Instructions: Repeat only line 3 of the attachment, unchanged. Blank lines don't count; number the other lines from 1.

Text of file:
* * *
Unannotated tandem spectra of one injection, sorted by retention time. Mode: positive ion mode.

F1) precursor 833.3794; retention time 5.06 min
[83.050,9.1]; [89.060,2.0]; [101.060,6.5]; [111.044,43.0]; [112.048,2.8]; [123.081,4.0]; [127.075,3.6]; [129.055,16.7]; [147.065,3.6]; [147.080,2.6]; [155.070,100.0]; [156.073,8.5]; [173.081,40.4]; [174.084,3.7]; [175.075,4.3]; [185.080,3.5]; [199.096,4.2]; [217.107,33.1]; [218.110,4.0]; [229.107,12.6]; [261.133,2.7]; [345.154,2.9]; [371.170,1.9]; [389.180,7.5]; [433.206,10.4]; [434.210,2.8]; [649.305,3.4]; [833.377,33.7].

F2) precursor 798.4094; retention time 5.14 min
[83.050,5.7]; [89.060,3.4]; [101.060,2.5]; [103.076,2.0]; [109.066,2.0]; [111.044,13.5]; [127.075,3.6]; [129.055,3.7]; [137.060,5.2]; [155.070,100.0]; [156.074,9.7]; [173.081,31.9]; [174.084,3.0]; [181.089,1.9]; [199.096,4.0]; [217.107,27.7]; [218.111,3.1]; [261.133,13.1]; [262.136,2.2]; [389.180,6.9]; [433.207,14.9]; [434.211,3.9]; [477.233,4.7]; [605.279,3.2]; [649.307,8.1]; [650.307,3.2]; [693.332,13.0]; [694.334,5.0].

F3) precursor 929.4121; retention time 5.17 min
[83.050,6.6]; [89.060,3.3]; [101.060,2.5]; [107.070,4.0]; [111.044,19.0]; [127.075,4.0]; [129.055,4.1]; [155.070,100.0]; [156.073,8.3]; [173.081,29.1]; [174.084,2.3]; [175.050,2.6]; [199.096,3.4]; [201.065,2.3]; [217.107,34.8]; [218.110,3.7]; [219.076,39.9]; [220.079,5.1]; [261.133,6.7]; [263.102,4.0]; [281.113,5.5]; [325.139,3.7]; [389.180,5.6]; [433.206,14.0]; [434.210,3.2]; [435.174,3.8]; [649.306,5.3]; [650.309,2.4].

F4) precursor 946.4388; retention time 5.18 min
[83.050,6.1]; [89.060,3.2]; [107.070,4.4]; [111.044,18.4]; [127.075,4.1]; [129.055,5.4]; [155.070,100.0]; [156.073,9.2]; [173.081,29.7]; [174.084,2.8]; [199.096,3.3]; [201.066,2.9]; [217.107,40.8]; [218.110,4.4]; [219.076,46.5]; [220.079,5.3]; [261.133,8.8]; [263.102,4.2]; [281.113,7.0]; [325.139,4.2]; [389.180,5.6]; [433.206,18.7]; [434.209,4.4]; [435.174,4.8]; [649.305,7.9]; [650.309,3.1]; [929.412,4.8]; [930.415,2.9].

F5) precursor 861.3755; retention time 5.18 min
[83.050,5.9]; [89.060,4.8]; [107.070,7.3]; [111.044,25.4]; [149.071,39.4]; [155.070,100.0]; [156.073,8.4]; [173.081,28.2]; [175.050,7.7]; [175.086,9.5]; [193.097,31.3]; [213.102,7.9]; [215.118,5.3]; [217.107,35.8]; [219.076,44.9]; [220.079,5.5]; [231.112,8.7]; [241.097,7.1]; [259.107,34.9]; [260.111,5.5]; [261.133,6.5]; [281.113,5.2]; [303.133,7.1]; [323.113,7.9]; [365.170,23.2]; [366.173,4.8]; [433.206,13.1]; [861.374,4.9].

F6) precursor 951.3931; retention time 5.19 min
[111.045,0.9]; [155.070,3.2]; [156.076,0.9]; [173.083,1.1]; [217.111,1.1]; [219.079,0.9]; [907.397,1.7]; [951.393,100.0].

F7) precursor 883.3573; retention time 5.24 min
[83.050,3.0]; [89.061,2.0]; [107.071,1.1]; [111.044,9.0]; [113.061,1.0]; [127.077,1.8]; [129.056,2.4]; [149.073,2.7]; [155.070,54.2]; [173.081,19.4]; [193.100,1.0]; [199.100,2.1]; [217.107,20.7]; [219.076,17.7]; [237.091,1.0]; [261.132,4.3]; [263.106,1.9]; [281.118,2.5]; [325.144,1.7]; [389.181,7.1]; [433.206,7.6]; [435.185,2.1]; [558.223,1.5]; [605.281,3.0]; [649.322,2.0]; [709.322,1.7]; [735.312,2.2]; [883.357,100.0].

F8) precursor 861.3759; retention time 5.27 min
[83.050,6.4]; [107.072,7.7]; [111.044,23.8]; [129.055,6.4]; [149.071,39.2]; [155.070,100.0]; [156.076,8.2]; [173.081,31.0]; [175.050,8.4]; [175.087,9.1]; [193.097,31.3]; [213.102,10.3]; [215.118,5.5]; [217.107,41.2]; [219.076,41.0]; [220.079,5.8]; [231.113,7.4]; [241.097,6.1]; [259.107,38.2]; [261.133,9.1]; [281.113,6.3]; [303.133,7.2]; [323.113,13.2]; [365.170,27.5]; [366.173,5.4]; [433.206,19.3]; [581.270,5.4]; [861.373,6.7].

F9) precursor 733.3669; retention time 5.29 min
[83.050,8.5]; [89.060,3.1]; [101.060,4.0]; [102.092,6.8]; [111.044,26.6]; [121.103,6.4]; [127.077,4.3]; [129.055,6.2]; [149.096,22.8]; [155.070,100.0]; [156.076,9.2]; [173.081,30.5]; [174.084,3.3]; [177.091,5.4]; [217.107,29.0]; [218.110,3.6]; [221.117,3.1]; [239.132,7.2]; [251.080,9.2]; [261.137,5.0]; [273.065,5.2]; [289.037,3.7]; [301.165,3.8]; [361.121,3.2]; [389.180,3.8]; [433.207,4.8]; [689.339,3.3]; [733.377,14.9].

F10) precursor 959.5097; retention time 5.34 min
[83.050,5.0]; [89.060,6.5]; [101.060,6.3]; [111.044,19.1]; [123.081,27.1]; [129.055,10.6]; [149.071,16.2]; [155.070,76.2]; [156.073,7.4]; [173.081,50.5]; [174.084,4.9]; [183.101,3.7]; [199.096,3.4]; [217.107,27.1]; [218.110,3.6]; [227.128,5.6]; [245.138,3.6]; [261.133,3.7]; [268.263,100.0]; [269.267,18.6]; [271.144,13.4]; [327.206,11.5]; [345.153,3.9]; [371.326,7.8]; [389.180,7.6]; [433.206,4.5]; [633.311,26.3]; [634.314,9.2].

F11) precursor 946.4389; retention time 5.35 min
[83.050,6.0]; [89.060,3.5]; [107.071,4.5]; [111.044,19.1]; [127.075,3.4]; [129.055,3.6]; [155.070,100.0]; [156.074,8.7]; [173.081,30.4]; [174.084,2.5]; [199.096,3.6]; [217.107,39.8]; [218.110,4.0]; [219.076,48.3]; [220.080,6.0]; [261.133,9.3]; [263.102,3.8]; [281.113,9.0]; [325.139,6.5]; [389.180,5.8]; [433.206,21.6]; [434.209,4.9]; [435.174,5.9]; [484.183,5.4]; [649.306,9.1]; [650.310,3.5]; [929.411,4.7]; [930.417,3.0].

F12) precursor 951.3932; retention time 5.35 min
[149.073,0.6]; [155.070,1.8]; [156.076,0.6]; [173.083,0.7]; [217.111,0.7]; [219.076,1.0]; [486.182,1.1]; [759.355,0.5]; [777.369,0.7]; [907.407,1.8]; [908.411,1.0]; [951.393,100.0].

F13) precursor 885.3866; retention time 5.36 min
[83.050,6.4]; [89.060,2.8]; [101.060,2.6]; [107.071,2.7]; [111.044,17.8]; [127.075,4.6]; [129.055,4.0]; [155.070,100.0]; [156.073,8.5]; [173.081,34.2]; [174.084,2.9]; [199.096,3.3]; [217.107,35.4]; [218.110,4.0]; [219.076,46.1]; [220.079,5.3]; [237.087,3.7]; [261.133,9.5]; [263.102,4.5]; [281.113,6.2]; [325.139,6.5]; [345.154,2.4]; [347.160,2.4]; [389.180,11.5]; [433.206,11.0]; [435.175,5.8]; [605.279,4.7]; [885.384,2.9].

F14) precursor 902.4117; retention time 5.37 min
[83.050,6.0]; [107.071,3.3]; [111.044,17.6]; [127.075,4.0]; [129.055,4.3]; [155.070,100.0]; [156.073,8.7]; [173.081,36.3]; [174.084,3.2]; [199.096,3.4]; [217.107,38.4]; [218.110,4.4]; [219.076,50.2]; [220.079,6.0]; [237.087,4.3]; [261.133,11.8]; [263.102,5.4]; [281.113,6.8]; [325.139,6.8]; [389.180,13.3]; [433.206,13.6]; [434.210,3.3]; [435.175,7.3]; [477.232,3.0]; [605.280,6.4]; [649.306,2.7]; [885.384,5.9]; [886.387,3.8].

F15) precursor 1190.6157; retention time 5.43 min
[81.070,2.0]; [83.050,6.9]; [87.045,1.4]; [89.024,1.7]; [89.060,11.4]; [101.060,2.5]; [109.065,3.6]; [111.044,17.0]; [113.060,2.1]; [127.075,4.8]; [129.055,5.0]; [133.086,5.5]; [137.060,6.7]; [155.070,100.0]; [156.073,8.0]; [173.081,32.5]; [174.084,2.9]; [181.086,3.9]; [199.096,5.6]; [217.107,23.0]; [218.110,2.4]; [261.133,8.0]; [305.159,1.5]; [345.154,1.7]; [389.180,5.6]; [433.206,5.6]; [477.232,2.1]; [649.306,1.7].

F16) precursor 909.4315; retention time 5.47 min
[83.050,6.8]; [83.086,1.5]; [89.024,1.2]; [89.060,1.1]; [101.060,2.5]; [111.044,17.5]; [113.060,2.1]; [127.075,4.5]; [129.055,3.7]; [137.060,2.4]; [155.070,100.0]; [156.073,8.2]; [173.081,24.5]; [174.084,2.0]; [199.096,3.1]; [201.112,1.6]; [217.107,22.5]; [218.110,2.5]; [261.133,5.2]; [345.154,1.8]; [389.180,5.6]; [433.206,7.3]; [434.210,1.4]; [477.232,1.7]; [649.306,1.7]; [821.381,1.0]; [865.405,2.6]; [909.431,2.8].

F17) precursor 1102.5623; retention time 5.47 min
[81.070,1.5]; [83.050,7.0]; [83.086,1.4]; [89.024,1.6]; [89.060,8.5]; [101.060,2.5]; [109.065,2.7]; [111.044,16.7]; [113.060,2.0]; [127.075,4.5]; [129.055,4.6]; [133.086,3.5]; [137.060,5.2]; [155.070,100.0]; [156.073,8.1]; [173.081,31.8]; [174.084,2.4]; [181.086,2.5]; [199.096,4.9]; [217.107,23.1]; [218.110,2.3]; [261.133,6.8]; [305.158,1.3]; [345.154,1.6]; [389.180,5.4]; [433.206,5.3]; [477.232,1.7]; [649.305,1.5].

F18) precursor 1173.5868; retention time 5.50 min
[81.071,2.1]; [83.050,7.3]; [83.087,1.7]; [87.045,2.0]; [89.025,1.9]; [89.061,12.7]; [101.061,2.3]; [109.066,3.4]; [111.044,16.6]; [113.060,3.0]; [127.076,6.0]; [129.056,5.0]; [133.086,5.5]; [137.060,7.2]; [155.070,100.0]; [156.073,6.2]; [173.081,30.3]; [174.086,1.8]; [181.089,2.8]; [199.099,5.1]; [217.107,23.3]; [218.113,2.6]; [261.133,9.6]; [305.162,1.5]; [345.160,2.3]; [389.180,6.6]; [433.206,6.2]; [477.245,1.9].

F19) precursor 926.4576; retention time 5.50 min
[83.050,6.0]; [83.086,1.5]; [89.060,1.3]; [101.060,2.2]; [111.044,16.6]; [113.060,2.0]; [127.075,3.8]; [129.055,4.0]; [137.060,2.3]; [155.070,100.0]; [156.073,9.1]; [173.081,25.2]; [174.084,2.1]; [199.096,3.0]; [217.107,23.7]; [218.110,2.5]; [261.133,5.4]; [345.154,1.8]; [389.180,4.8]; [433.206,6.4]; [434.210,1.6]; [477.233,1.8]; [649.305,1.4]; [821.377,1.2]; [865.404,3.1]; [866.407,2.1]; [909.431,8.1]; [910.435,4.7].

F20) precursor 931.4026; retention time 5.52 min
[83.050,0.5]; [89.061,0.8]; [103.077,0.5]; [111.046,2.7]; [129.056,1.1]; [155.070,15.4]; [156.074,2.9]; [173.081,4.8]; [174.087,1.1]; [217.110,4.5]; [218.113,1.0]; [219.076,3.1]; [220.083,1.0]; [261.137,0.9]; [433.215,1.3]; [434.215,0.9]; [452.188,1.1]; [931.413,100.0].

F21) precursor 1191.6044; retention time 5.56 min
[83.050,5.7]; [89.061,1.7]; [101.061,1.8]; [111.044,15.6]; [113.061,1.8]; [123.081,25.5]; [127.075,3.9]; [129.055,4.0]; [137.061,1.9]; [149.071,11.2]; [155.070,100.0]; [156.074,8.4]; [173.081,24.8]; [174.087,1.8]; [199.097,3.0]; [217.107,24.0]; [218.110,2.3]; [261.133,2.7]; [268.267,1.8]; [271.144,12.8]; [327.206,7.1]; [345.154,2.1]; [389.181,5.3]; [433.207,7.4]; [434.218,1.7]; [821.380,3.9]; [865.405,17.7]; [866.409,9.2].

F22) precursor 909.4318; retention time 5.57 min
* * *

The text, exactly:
[83.050,9.1]; [89.060,2.0]; [101.060,6.5]; [111.044,43.0]; [112.048,2.8]; [123.081,4.0]; [127.075,3.6]; [129.055,16.7]; [147.065,3.6]; [147.080,2.6]; [155.070,100.0]; [156.073,8.5]; [173.081,40.4]; [174.084,3.7]; [175.075,4.3]; [185.080,3.5]; [199.096,4.2]; [217.107,33.1]; [218.110,4.0]; [229.107,12.6]; [261.133,2.7]; [345.154,2.9]; [371.170,1.9]; [389.180,7.5]; [433.206,10.4]; [434.210,2.8]; [649.305,3.4]; [833.377,33.7].